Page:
It can be difficult to get started but a good suggestion is to follow what is called a hashtag. This is a means of filtering tweets. For example, I might include #mathchat in one of my tweets and then if I search twitter for #mathchat I get a list of all the tweets with that hashtag in them which gives me something to follow straight away and some ideas of who is tweeting the sorts of things I might be interested in. A quick google search on ‘getting started with twitter’ will tell you much more.

Twitter is fabulous and is my broad daily source inspiration and ideas. It is worth noting what I call ‘the garage sale’ analogy. If you go to a garage sale (car boot sale, flea market etc) looking for something in particular then you are often disappointed. If you go with some money in your pocket then you will usually find something that you are looking for. Twitter is like this - you have to speculate to acumulate!


I was a lot slower getting started with facebook because of the huge amount of negative media there is about ‘fb’. The big leap for me was discovering ‘facebook groups’. These user defined communities of people that can share together in that space only without having to be ‘friends’ in the facebook sense. Also groups can be open or closed so members ghet to decided how public their discussions are.This helps people get over the many privacy fears that there are. It has also allowed me to get students involved (see below). What facebook groups do is allow a little more focus than twitter. Group members will only belong if they want to discuss and share the group themes. An example might be the following group ‘IB Maths Studies Teachers’ which is for teachers of a particular course. We have a bout 50 teachers now from all over the world who are all teaching this course and have many common issues. We ask each other questions and share items relevant to the teaching of the course. Posts can be any length and people can ‘like’ or ‘comment’ on the individual posts and thus enter some debate. Clearly this is a little more sophisticated than twitter.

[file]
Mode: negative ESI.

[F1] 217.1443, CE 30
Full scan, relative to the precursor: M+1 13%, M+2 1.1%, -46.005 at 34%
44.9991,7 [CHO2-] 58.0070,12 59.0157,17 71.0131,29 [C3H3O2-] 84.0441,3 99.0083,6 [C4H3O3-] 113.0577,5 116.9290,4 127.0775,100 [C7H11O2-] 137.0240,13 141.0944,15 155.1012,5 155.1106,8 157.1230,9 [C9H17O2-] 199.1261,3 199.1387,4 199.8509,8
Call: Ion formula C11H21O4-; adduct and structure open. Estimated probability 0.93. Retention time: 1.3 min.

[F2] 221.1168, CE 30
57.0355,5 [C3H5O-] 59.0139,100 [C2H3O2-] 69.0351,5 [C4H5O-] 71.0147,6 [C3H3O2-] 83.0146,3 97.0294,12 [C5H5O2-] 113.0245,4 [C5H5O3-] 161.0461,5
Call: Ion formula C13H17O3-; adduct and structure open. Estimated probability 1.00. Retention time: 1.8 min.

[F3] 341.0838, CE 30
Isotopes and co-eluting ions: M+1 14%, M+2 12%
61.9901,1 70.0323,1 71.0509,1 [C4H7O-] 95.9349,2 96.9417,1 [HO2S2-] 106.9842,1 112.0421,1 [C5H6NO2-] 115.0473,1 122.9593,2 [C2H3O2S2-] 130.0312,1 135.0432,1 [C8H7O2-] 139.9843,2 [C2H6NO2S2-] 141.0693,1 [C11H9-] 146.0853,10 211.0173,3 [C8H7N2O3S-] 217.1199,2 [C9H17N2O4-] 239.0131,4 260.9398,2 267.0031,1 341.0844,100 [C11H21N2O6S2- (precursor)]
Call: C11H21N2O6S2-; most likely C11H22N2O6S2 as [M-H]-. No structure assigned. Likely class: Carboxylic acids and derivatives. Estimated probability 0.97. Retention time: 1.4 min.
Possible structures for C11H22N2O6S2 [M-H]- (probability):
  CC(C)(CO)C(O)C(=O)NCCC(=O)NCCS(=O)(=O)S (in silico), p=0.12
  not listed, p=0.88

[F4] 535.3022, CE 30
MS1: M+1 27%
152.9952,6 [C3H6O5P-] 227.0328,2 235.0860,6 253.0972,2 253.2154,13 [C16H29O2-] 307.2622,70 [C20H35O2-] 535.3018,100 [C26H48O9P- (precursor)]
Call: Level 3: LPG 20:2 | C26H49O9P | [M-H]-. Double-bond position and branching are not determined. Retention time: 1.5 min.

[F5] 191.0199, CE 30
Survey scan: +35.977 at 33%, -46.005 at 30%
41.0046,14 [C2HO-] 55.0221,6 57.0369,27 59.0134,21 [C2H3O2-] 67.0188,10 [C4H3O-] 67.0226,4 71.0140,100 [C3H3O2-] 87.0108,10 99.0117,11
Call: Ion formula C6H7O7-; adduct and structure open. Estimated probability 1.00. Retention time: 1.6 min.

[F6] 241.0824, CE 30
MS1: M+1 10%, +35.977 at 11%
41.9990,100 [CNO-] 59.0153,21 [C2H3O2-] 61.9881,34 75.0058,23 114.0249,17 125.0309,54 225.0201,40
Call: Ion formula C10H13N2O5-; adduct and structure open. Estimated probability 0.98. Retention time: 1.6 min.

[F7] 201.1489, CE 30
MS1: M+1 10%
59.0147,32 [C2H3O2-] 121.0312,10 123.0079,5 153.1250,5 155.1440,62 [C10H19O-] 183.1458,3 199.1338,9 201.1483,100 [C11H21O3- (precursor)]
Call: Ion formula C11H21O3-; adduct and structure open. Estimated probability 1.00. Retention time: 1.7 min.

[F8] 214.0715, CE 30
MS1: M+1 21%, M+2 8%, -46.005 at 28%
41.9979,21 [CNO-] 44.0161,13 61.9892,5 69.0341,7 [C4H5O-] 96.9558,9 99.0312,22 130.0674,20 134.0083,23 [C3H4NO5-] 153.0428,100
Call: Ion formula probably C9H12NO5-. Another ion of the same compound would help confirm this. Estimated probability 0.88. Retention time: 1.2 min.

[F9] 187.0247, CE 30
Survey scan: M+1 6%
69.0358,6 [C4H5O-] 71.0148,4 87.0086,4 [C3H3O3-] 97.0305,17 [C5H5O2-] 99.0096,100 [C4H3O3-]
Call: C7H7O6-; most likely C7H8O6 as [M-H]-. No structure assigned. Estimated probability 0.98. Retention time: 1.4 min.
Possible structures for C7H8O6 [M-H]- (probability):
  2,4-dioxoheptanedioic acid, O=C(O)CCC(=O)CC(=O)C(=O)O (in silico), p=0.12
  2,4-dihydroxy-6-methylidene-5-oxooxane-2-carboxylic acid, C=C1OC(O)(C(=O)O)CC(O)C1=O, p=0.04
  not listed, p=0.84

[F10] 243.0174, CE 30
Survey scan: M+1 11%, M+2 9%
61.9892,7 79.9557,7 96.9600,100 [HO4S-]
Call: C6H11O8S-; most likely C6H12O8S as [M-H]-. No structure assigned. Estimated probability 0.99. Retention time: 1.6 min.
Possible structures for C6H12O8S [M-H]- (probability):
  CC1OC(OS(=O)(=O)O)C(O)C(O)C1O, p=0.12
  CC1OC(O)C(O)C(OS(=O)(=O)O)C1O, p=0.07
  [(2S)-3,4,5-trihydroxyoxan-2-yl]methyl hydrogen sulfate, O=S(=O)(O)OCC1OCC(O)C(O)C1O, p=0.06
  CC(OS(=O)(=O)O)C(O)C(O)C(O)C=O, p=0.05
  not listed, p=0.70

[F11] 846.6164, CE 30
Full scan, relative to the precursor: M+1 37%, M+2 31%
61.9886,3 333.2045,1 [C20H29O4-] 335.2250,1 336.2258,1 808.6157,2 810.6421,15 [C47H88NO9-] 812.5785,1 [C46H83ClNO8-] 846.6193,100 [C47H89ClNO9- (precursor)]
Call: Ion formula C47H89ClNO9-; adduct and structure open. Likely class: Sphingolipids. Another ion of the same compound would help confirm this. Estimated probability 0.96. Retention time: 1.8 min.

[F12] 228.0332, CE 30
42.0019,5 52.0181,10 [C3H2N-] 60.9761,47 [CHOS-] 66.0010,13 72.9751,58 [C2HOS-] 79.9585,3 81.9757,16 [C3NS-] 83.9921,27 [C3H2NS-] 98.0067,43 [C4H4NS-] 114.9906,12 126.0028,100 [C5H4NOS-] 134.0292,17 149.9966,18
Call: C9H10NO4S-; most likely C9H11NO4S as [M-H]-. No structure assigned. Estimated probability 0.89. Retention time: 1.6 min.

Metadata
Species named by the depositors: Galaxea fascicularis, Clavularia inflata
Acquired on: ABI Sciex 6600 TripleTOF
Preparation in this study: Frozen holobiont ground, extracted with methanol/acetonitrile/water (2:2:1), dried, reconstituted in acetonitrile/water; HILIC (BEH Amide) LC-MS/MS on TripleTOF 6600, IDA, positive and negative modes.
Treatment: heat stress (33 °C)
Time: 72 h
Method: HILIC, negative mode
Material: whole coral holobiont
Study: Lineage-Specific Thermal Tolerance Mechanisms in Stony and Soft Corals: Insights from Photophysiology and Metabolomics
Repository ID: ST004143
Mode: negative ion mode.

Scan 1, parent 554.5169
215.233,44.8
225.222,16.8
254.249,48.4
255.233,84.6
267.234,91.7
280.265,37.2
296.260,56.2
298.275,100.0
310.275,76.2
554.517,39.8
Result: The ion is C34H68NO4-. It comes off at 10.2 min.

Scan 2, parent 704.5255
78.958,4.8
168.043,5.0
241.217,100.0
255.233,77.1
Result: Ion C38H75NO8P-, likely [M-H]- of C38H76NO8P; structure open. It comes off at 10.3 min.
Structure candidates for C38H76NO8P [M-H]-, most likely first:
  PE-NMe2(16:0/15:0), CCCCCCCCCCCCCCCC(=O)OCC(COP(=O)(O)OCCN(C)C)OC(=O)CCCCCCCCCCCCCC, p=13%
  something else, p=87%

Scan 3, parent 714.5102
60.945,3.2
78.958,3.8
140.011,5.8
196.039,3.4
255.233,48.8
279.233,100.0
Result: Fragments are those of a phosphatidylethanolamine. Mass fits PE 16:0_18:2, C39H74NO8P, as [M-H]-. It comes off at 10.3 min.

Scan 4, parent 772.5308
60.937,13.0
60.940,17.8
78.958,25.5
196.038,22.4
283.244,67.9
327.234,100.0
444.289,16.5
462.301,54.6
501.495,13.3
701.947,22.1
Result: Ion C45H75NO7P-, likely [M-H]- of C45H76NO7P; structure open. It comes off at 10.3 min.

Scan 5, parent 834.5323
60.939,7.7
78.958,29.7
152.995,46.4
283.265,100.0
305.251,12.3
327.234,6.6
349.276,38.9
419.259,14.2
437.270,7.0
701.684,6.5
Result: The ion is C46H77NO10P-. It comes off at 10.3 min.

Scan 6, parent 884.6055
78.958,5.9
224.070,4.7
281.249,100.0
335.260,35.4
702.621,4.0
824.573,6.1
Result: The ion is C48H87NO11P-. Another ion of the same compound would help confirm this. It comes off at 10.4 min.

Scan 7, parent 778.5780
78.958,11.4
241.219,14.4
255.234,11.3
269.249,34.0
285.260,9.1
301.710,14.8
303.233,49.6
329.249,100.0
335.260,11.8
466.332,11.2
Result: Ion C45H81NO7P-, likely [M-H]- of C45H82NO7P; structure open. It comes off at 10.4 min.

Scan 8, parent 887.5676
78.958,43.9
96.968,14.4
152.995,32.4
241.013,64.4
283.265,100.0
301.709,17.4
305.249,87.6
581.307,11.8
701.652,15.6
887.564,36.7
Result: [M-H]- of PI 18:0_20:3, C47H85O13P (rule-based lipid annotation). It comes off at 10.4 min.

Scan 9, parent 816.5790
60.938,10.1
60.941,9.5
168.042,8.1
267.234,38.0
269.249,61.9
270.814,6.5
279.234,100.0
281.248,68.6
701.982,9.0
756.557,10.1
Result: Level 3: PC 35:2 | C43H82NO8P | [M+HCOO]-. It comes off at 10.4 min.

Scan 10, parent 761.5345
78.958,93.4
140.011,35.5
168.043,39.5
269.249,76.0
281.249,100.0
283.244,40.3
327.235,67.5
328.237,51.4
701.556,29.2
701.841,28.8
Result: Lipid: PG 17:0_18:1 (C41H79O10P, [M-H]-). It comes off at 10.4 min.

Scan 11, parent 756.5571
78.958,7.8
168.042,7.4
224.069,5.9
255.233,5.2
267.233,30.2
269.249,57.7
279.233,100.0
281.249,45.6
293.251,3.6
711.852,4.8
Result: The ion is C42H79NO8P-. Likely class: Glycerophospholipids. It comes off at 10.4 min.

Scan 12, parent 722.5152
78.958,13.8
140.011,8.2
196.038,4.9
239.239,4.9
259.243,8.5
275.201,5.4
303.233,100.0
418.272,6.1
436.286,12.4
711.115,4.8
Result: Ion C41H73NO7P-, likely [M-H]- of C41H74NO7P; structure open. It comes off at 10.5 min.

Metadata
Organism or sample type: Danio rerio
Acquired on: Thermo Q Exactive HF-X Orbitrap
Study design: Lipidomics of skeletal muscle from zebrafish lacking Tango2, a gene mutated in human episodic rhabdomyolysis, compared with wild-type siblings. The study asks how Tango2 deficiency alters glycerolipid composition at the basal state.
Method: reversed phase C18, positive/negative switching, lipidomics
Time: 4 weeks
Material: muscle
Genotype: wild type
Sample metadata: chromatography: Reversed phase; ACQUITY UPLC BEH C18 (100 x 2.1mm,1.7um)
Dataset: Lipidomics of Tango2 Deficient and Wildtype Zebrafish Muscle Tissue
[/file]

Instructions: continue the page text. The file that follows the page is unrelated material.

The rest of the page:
After an inset with the prolific professional networker and educator @tombarrett (no one has a real name anymore, just an internet persona!) I was inspired to create a facebook group for the teachers at my school - I cant share this one because we elected to keep it closed and focussed on sharing with each other about our school only. We have other forums for publicising what we do. these days, I find that we spend very little time together in the staffroom and what time we do have we usually spend talking about things other than work. As such, this group has become a great source of exchange for us and I think we have all got a huge amount from it.

I have facebook groups with my students as well and this has been a great revelation. I accept all the arguments about the impact social networking has on the changing nature of society, but that does not change the fact that ‘fb’ gives us a fabulous way to communicate with and support each other.